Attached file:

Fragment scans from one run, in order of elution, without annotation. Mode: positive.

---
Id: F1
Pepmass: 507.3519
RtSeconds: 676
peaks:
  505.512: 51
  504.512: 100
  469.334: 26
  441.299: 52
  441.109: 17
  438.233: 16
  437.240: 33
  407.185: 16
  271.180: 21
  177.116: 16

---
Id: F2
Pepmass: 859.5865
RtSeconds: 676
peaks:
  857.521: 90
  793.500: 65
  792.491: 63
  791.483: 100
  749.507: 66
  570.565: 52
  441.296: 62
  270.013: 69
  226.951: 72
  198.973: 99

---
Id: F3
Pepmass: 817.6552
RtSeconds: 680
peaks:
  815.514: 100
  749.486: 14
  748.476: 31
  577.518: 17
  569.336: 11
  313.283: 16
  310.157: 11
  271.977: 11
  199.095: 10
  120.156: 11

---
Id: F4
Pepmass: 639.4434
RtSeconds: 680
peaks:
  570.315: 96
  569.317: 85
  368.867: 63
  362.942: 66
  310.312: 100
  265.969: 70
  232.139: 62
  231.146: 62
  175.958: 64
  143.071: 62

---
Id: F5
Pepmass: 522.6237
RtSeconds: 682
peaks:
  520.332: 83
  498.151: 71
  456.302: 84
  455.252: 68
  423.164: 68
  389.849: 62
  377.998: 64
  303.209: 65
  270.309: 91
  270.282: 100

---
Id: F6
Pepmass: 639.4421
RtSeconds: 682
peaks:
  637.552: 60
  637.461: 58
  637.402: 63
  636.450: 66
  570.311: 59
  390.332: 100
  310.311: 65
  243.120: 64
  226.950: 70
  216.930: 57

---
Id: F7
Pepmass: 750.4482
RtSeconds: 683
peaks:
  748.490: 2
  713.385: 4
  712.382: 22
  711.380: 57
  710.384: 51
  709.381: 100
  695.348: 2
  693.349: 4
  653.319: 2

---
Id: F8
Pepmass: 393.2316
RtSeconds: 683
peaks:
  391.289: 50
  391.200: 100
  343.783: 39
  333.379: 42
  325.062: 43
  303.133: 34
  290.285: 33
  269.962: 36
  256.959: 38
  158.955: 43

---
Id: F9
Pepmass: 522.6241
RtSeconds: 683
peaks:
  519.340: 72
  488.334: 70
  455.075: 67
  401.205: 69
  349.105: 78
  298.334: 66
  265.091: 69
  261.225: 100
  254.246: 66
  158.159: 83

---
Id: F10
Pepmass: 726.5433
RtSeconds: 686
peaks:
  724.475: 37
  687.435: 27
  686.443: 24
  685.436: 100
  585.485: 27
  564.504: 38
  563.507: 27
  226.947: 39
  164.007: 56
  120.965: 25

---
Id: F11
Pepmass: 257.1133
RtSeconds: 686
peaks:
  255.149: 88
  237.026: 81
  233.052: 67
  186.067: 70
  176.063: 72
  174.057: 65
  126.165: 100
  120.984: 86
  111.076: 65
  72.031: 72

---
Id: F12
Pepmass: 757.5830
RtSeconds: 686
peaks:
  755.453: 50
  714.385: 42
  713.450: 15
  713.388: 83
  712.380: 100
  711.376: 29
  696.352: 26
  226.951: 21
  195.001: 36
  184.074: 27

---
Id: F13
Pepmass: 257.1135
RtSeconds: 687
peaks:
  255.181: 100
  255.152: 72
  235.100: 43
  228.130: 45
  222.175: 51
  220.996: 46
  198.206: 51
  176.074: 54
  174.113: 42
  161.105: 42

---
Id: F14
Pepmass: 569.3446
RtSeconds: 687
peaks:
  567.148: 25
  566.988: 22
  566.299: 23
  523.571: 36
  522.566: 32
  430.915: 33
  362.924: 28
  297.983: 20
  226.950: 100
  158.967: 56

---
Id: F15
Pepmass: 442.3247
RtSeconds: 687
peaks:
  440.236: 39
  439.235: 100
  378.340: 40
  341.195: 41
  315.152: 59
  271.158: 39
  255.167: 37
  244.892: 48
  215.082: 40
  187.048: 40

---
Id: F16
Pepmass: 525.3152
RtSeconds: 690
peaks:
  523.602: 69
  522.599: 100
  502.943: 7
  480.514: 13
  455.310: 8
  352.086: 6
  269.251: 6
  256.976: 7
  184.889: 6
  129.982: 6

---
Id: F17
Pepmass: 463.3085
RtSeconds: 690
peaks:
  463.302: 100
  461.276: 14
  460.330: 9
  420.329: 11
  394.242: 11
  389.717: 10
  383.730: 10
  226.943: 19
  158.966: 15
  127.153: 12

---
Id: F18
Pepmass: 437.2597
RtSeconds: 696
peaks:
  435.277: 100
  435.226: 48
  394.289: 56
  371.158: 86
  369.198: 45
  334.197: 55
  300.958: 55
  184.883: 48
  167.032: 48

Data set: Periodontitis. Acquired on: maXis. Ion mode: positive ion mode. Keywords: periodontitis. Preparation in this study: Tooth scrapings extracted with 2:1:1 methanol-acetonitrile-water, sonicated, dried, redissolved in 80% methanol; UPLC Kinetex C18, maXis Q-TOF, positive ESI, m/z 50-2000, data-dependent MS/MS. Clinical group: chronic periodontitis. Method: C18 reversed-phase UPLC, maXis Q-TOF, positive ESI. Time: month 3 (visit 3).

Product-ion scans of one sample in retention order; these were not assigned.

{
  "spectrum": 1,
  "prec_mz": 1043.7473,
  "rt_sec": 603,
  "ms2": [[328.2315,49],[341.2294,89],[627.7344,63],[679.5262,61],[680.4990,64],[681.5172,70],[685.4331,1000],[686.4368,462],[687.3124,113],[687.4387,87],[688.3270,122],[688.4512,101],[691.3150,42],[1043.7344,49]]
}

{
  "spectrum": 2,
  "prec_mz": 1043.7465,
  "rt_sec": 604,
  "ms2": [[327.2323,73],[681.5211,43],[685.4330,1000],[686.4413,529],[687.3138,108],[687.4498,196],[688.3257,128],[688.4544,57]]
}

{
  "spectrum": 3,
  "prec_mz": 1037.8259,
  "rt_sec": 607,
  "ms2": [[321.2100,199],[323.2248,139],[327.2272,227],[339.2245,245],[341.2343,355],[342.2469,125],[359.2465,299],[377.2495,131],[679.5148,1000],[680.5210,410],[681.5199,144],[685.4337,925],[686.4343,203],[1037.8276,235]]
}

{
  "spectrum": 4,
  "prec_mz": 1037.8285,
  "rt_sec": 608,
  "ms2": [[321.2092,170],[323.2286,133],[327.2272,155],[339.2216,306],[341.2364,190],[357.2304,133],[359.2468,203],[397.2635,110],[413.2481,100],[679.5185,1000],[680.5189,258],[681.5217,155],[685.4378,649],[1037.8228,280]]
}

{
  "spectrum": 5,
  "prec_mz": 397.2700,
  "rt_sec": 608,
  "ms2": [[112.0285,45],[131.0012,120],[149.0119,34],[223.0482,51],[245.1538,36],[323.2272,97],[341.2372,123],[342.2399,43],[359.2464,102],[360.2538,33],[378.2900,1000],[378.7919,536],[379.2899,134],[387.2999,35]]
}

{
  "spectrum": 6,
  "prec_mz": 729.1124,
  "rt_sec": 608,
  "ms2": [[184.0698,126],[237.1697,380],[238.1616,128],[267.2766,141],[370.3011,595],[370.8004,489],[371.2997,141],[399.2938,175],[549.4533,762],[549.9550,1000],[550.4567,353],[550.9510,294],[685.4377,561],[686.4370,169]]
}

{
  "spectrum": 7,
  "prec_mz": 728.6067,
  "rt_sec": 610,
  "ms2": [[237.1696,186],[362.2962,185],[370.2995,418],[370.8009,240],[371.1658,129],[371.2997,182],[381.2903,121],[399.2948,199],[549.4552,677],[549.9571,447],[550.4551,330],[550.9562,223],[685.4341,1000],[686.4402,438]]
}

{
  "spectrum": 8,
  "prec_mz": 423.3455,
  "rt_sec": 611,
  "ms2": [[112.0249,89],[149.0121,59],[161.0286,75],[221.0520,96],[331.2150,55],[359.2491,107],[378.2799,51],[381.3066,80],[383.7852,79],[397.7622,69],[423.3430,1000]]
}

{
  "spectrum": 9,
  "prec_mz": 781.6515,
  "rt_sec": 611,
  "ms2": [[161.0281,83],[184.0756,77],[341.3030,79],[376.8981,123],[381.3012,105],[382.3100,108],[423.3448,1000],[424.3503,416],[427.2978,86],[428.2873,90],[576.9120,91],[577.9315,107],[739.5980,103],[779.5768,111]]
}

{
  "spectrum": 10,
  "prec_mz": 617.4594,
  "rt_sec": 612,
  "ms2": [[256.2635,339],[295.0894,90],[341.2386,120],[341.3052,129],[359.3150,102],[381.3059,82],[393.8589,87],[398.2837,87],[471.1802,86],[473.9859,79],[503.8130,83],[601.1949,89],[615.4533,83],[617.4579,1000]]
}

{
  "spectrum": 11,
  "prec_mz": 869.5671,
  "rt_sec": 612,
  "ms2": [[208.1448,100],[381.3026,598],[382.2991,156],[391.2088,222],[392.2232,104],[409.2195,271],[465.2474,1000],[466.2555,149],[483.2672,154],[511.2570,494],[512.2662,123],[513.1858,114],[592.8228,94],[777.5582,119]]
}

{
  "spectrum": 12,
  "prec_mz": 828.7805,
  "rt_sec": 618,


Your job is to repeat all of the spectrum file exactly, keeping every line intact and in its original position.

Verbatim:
Fragment scans from one run, in order of elution, without annotation. Mode: positive.

---
Id: F1
Pepmass: 507.3519
RtSeconds: 676
peaks:
  505.512: 51
  504.512: 100
  469.334: 26
  441.299: 52
  441.109: 17
  438.233: 16
  437.240: 33
  407.185: 16
  271.180: 21
  177.116: 16

---
Id: F2
Pepmass: 859.5865
RtSeconds: 676
peaks:
  857.521: 90
  793.500: 65
  792.491: 63
  791.483: 100
  749.507: 66
  570.565: 52
  441.296: 62
  270.013: 69
  226.951: 72
  198.973: 99

---
Id: F3
Pepmass: 817.6552
RtSeconds: 680
peaks:
  815.514: 100
  749.486: 14
  748.476: 31
  577.518: 17
  569.336: 11
  313.283: 16
  310.157: 11
  271.977: 11
  199.095: 10
  120.156: 11

---
Id: F4
Pepmass: 639.4434
RtSeconds: 680
peaks:
  570.315: 96
  569.317: 85
  368.867: 63
  362.942: 66
  310.312: 100
  265.969: 70
  232.139: 62
  231.146: 62
  175.958: 64
  143.071: 62

---
Id: F5
Pepmass: 522.6237
RtSeconds: 682
peaks:
  520.332: 83
  498.151: 71
  456.302: 84
  455.252: 68
  423.164: 68
  389.849: 62
  377.998: 64
  303.209: 65
  270.309: 91
  270.282: 100

---
Id: F6
Pepmass: 639.4421
RtSeconds: 682
peaks:
  637.552: 60
  637.461: 58
  637.402: 63
  636.450: 66
  570.311: 59
  390.332: 100
  310.311: 65
  243.120: 64
  226.950: 70
  216.930: 57

---
Id: F7
Pepmass: 750.4482
RtSeconds: 683
peaks:
  748.490: 2
  713.385: 4
  712.382: 22
  711.380: 57
  710.384: 51
  709.381: 100
  695.348: 2
  693.349: 4
  653.319: 2

---
Id: F8
Pepmass: 393.2316
RtSeconds: 683
peaks:
  391.289: 50
  391.200: 100
  343.783: 39
  333.379: 42
  325.062: 43
  303.133: 34
  290.285: 33
  269.962: 36
  256.959: 38
  158.955: 43

---
Id: F9
Pepmass: 522.6241
RtSeconds: 683
peaks:
  519.340: 72
  488.334: 70
  455.075: 67
  401.205: 69
  349.105: 78
  298.334: 66
  265.091: 69
  261.225: 100
  254.246: 66
  158.159: 83

---
Id: F10
Pepmass: 726.5433
RtSeconds: 686
peaks:
  724.475: 37
  687.435: 27
  686.443: 24
  685.436: 100
  585.485: 27
  564.504: 38
  563.507: 27
  226.947: 39
  164.007: 56
  120.965: 25

---
Id: F11
Pepmass: 257.1133
RtSeconds: 686
peaks:
  255.149: 88
  237.026: 81
  233.052: 67
  186.067: 70
  176.063: 72
  174.057: 65
  126.165: 100
  120.984: 86
  111.076: 65
  72.031: 72

---
Id: F12
Pepmass: 757.5830
RtSeconds: 686
peaks:
  755.453: 50
  714.385: 42
  713.450: 15
  713.388: 83
  712.380: 100
  711.376: 29
  696.352: 26
  226.951: 21
  195.001: 36
  184.074: 27

---
Id: F13
Pepmass: 257.1135
RtSeconds: 687
peaks:
  255.181: 100
  255.152: 72
  235.100: 43
  228.130: 45
  222.175: 51
  220.996: 46
  198.206: 51
  176.074: 54
  174.113: 42
  161.105: 42

---
Id: F14
Pepmass: 569.3446
RtSeconds: 687
peaks:
  567.148: 25
  566.988: 22
  566.299: 23
  523.571: 36
  522.566: 32
  430.915: 33
  362.924: 28
  297.983: 20
  226.950: 100
  158.967: 56

---
Id: F15
Pepmass: 442.3247
RtSeconds: 687
peaks:
  440.236: 39
  439.235: 100
  378.340: 40
  341.195: 41
  315.152: 59
  271.158: 39
  255.167: 37
  244.892: 48
  215.082: 40
  187.048: 40

---
Id: F16
Pepmass: 525.3152
RtSeconds: 690
peaks:
  523.602: 69
  522.599: 100
  502.943: 7
  480.514: 13
  455.310: 8
  352.086: 6
  269.251: 6
  256.976: 7
  184.889: 6
  129.982: 6

---
Id: F17
Pepmass: 463.3085
RtSeconds: 690
peaks:
  463.302: 100
  461.276: 14
  460.330: 9
  420.329: 11
  394.242: 11
  389.717: 10
  383.730: 10
  226.943: 19
  158.966: 15
  127.153: 12

---
Id: F18
Pepmass: 437.2597
RtSeconds: 696
peaks:
  435.277: 100
  435.226: 48
  394.289: 56
  371.158: 86
  369.198: 45
  334.197: 55
  300.958: 55
  184.883: 48
  167.032: 48

Data set: Periodontitis. Acquired on: maXis. Ion mode: positive ion mode. Keywords: periodontitis. Preparation in this study: Tooth scrapings extracted with 2:1:1 methanol-acetonitrile-water, sonicated, dried, redissolved in 80% methanol; UPLC Kinetex C18, maXis Q-TOF, positive ESI, m/z 50-2000, data-dependent MS/MS. Clinical group: chronic periodontitis. Method: C18 reversed-phase UPLC, maXis Q-TOF, positive ESI. Time: month 3 (visit 3).

Product-ion scans of one sample in retention order; these were not assigned.

{
  "spectrum": 1,
  "prec_mz": 1043.7473,
  "rt_sec": 603,
  "ms2": [[328.2315,49],[341.2294,89],[627.7344,63],[679.5262,61],[680.4990,64],[681.5172,70],[685.4331,1000],[686.4368,462],[687.3124,113],[687.4387,87],[688.3270,122],[688.4512,101],[691.3150,42],[1043.7344,49]]
}

{
  "spectrum": 2,
  "prec_mz": 1043.7465,
  "rt_sec": 604,
  "ms2": [[327.2323,73],[681.5211,43],[685.4330,1000],[686.4413,529],[687.3138,108],[687.4498,196],[688.3257,128],[688.4544,57]]
}

{
  "spectrum": 3,
  "prec_mz": 1037.8259,
  "rt_sec": 607,
  "ms2": [[321.2100,199],[323.2248,139],[327.2272,227],[339.2245,245],[341.2343,355],[342.2469,125],[359.2465,299],[377.2495,131],[679.5148,1000],[680.5210,410],[681.5199,144],[685.4337,925],[686.4343,203],[1037.8276,235]]
}

{
  "spectrum": 4,
  "prec_mz": 1037.8285,
  "rt_sec": 608,
  "ms2": [[321.2092,170],[323.2286,133],[327.2272,155],[339.2216,306],[341.2364,190],[357.2304,133],[359.2468,203],[397.2635,110],[413.2481,100],[679.5185,1000],[680.5189,258],[681.5217,155],[685.4378,649],[1037.8228,280]]
}

{
  "spectrum": 5,
  "prec_mz": 397.2700,
  "rt_sec": 608,
  "ms2": [[112.0285,45],[131.0012,120],[149.0119,34],[223.0482,51],[245.1538,36],[323.2272,97],[341.2372,123],[342.2399,43],[359.2464,102],[360.2538,33],[378.2900,1000],[378.7919,536],[379.2899,134],[387.2999,35]]
}

{
  "spectrum": 6,
  "prec_mz": 729.1124,
  "rt_sec": 608,
  "ms2": [[184.0698,126],[237.1697,380],[238.1616,128],[267.2766,141],[370.3011,595],[370.8004,489],[371.2997,141],[399.2938,175],[549.4533,762],[549.9550,1000],[550.4567,353],[550.9510,294],[685.4377,561],[686.4370,169]]
}

{
  "spectrum": 7,
  "prec_mz": 728.6067,
  "rt_sec": 610,
  "ms2": [[237.1696,186],[362.2962,185],[370.2995,418],[370.8009,240],[371.1658,129],[371.2997,182],[381.2903,121],[399.2948,199],[549.4552,677],[549.9571,447],[550.4551,330],[550.9562,223],[685.4341,1000],[686.4402,438]]
}

{
  "spectrum": 8,
  "prec_mz": 423.3455,
  "rt_sec": 611,
  "ms2": [[112.0249,89],[149.0121,59],[161.0286,75],[221.0520,96],[331.2150,55],[359.2491,107],[378.2799,51],[381.3066,80],[383.7852,79],[397.7622,69],[423.3430,1000]]
}

{
  "spectrum": 9,
  "prec_mz": 781.6515,
  "rt_sec": 611,
  "ms2": [[161.0281,83],[184.0756,77],[341.3030,79],[376.8981,123],[381.3012,105],[382.3100,108],[423.3448,1000],[424.3503,416],[427.2978,86],[428.2873,90],[576.9120,91],[577.9315,107],[739.5980,103],[779.5768,111]]
}

{
  "spectrum": 10,
  "prec_mz": 617.4594,
  "rt_sec": 612,
  "ms2": [[256.2635,339],[295.0894,90],[341.2386,120],[341.3052,129],[359.3150,102],[381.3059,82],[393.8589,87],[398.2837,87],[471.1802,86],[473.9859,79],[503.8130,83],[601.1949,89],[615.4533,83],[617.4579,1000]]
}

{
  "spectrum": 11,
  "prec_mz": 869.5671,
  "rt_sec": 612,
  "ms2": [[208.1448,100],[381.3026,598],[382.2991,156],[391.2088,222],[392.2232,104],[409.2195,271],[465.2474,1000],[466.2555,149],[483.2672,154],[511.2570,494],[512.2662,123],[513.1858,114],[592.8228,94],[777.5582,119]]
}

{
  "spectrum": 12,
  "prec_mz": 828.7805,
  "rt_sec": 618,